To listen to some commentators a few weeks ago, you’d have thought it was only EU membership – not shared interests and values – that brings allies together.
That means commissioning physical and digital infrastructure and recruiting necessary personnel. It also means offering tangible reassurance to business.
“We think that the future relationship with Britain needs to be about more than trade and economics”.
A bit of romantic rhetoric from Brussels cannot change the fact that their only offers – before and after we voted Leave – have been provocatively unacceptable.
Each one of us will have a vote on any deal – and 73 MEPs may well be crucial to passing it.
Plus: We’ll never know the truth about the rebels’ motives. If you have fewer MPs, you must also have fewer Ministers. And: doesn’t Steve Baker have a fine head of hair?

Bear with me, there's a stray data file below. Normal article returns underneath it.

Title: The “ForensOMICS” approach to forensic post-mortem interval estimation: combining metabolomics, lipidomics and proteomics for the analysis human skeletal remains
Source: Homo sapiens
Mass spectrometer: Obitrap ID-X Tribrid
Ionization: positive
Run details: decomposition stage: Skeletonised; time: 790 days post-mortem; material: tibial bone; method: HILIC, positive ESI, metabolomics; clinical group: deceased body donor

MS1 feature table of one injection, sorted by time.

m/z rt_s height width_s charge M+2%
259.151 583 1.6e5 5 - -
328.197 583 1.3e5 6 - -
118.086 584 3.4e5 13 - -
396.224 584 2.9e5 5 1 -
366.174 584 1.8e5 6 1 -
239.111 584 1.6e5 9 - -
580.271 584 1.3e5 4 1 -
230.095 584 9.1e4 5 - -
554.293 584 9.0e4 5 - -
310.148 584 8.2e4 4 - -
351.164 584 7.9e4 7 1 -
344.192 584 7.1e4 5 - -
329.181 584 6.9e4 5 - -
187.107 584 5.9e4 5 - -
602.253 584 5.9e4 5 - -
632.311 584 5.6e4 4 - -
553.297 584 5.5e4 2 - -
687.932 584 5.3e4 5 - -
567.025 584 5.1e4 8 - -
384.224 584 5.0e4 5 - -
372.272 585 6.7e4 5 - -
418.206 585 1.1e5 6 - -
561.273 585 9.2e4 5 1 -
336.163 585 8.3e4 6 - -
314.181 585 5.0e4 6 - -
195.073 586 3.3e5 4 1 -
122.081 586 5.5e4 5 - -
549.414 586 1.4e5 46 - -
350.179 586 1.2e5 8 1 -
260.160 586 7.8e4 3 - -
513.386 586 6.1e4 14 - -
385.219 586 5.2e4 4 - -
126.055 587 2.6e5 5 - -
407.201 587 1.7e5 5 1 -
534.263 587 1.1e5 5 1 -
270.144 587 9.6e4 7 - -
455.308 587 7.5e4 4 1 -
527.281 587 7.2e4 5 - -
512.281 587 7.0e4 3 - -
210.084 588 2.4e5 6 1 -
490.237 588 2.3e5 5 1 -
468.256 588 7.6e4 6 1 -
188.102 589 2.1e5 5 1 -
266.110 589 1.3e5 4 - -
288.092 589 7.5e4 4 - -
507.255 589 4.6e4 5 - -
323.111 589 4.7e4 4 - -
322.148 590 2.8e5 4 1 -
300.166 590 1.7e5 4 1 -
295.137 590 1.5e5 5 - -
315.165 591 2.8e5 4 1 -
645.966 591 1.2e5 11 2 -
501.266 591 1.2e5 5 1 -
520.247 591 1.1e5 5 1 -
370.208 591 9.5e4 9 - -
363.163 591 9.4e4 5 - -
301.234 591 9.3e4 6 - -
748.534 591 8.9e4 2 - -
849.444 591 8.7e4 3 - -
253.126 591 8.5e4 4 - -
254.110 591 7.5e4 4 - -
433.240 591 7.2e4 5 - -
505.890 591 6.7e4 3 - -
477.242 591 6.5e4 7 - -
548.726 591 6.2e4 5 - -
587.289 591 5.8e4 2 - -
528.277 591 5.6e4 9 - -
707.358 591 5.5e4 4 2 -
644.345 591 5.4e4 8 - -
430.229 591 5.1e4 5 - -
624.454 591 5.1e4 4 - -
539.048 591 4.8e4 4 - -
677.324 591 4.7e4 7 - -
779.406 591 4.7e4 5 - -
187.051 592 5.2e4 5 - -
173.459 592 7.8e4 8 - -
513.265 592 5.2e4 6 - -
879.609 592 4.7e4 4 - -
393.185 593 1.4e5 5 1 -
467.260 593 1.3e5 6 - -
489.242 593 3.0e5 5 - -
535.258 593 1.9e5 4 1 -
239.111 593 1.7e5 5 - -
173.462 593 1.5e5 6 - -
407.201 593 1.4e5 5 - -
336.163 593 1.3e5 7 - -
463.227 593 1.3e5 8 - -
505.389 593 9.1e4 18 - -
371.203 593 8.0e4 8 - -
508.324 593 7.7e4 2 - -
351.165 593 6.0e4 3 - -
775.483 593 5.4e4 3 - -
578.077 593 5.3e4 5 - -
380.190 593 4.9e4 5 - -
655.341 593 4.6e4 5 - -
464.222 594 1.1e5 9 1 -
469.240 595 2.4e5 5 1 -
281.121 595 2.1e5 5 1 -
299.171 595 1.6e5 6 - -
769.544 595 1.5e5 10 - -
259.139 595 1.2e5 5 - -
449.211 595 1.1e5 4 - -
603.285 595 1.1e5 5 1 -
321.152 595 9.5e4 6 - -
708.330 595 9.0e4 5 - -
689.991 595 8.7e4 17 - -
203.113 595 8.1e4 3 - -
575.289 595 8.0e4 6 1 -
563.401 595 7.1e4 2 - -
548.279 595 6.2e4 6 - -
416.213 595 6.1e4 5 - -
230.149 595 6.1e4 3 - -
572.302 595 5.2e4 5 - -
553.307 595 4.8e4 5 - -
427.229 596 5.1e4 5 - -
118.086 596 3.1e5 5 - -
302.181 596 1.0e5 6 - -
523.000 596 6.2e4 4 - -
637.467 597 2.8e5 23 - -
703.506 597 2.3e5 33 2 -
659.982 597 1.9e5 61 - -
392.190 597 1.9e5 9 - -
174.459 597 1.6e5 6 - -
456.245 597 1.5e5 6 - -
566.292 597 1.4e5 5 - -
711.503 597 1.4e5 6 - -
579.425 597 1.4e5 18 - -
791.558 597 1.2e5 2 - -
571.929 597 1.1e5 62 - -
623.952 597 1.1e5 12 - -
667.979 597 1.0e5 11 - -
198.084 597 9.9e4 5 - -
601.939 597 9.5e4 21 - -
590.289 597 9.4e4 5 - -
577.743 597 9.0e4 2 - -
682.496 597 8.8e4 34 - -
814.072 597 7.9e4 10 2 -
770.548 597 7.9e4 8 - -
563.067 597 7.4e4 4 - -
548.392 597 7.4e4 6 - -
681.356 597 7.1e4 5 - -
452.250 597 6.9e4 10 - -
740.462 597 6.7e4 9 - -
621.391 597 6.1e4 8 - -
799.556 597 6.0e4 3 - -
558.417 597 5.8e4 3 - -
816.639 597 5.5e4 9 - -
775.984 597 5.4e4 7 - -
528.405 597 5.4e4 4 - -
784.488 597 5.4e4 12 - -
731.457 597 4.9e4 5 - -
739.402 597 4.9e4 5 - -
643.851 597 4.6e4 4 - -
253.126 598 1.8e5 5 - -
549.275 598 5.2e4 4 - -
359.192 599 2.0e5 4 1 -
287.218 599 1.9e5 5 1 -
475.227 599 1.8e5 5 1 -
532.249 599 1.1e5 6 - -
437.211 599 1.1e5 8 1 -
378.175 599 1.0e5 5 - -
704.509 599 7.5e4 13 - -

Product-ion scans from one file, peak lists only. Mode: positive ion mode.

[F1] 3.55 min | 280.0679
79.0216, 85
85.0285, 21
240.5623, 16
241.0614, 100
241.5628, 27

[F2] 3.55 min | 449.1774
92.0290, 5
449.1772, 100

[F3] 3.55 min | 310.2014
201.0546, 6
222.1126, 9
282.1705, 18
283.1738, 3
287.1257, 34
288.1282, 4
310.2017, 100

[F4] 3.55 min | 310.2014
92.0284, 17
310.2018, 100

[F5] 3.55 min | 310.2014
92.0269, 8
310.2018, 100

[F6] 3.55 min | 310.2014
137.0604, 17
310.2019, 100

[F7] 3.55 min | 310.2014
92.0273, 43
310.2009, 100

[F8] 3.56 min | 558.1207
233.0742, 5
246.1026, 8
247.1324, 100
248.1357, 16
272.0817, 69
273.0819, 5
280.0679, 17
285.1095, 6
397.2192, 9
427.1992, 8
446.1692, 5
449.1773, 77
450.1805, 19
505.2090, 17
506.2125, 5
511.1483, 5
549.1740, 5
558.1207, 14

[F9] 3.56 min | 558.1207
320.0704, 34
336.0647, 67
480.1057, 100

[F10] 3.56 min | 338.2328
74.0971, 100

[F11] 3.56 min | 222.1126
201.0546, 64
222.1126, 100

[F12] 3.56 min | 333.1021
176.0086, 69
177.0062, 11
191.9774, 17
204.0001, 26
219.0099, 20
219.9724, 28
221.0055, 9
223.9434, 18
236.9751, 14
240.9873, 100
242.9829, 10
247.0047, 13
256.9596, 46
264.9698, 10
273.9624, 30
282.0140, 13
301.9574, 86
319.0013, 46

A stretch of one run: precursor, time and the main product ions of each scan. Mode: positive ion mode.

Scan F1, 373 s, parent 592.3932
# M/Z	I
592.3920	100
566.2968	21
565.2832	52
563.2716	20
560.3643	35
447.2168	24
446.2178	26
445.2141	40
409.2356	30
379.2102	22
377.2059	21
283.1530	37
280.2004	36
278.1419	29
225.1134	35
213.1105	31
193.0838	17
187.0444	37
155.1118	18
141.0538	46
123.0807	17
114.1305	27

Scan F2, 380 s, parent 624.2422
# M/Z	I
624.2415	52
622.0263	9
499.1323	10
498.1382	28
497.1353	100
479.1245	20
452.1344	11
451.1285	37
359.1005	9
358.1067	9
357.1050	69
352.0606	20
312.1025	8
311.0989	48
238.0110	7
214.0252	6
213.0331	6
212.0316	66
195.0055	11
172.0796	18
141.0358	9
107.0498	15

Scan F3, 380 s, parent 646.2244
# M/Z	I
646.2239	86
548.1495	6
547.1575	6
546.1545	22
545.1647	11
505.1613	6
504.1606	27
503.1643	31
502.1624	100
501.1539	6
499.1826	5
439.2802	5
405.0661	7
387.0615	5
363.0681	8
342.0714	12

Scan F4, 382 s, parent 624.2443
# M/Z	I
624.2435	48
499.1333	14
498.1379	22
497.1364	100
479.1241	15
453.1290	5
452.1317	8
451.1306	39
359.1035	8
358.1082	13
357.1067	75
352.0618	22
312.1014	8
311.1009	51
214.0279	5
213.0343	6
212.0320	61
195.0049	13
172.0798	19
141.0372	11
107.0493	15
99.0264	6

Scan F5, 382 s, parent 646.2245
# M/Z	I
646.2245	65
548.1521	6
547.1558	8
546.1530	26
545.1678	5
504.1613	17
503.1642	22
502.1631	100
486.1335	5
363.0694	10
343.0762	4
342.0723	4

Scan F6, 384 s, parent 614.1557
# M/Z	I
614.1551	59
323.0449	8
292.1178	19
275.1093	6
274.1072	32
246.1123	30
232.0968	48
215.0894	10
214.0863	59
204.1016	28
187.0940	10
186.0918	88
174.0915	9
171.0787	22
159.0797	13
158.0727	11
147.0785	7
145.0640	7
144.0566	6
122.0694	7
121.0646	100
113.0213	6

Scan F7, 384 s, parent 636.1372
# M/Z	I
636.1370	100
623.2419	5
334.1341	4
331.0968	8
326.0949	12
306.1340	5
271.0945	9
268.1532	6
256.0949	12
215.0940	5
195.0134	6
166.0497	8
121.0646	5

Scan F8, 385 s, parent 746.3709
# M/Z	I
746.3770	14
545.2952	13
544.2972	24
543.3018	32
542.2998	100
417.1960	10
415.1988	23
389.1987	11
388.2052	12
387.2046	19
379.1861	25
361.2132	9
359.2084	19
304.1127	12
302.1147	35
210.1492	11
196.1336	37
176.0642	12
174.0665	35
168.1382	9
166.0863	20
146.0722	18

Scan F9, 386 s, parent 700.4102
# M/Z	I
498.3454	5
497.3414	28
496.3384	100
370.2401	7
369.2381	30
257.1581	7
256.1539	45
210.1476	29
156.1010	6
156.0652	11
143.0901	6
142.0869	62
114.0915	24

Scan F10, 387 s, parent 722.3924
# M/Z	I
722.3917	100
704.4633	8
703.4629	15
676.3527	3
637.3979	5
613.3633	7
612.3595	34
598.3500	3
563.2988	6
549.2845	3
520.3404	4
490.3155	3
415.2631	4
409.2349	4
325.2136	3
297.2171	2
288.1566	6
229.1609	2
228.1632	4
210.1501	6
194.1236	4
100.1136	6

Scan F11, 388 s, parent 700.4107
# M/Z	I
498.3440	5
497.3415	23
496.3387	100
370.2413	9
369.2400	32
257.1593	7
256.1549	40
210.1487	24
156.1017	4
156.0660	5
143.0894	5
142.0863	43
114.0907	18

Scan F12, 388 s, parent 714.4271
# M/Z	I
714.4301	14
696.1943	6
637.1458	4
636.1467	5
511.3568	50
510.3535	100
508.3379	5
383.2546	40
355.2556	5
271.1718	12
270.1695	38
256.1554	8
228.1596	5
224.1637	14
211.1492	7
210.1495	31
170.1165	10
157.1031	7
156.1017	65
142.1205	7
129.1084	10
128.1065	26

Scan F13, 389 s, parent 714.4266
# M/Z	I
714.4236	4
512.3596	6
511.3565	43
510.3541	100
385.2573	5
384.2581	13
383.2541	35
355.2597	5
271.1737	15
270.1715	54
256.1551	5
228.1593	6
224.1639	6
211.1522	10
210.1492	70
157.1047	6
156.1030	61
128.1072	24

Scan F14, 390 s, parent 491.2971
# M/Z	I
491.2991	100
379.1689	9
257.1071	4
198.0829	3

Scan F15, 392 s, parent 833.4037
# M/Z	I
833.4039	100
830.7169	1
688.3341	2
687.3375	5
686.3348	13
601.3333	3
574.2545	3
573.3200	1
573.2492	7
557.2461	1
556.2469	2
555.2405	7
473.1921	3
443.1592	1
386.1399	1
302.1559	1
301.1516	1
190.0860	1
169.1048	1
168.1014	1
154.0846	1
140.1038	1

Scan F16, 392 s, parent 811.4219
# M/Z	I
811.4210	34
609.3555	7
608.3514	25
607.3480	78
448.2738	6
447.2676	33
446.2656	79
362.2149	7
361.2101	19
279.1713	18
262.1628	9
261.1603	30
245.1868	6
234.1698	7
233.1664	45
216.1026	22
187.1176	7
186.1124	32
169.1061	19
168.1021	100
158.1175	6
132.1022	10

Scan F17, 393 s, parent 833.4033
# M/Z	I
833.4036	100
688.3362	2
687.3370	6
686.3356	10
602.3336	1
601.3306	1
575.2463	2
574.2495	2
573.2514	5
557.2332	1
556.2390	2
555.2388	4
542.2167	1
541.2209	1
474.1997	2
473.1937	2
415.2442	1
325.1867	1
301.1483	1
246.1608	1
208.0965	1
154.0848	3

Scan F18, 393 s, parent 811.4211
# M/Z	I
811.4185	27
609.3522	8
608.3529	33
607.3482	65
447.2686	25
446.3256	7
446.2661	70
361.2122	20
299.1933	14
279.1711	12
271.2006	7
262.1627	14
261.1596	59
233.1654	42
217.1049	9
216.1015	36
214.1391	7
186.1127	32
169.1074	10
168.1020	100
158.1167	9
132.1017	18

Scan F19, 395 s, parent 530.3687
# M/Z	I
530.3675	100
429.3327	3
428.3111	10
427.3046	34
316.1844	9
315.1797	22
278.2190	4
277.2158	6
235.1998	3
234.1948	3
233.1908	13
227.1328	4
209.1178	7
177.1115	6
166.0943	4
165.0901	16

The run-up to the European Council meetings next week could decide the future of the negotiations.
A sensible solution is achievable, but unnecessary brinksmanship and over-the-top rhetoric helps nobody.
The Prime Minister is right to be optimistic about our future relationship with the EU, but we must be ready for every eventuality.
The famous photo of the EU’s negotiator sitting with a pile of papers was misinterpreted. Those were the order that limit his scope.
The policy paper provides welcome clarity, but it’s time the Treasury gave up on the fiendishly difficult model it prefers.
The British media is busy taking revenge on the Prime Minister, while neglecting continental politics.
For both sides, this is a new kind of deal-making. Although Britain is still a member, this is not an internal negotiation in which the UK can be outgunned and outvoted:
Tusk’s statement last week responding to Article 50 struck the right tone. It was measured, matter of fact and avoided confrontation.
Our folk memory of World War Two is based as much in cinematic fiction as in real history. But that’s pretty hard to explain to our European neighbours.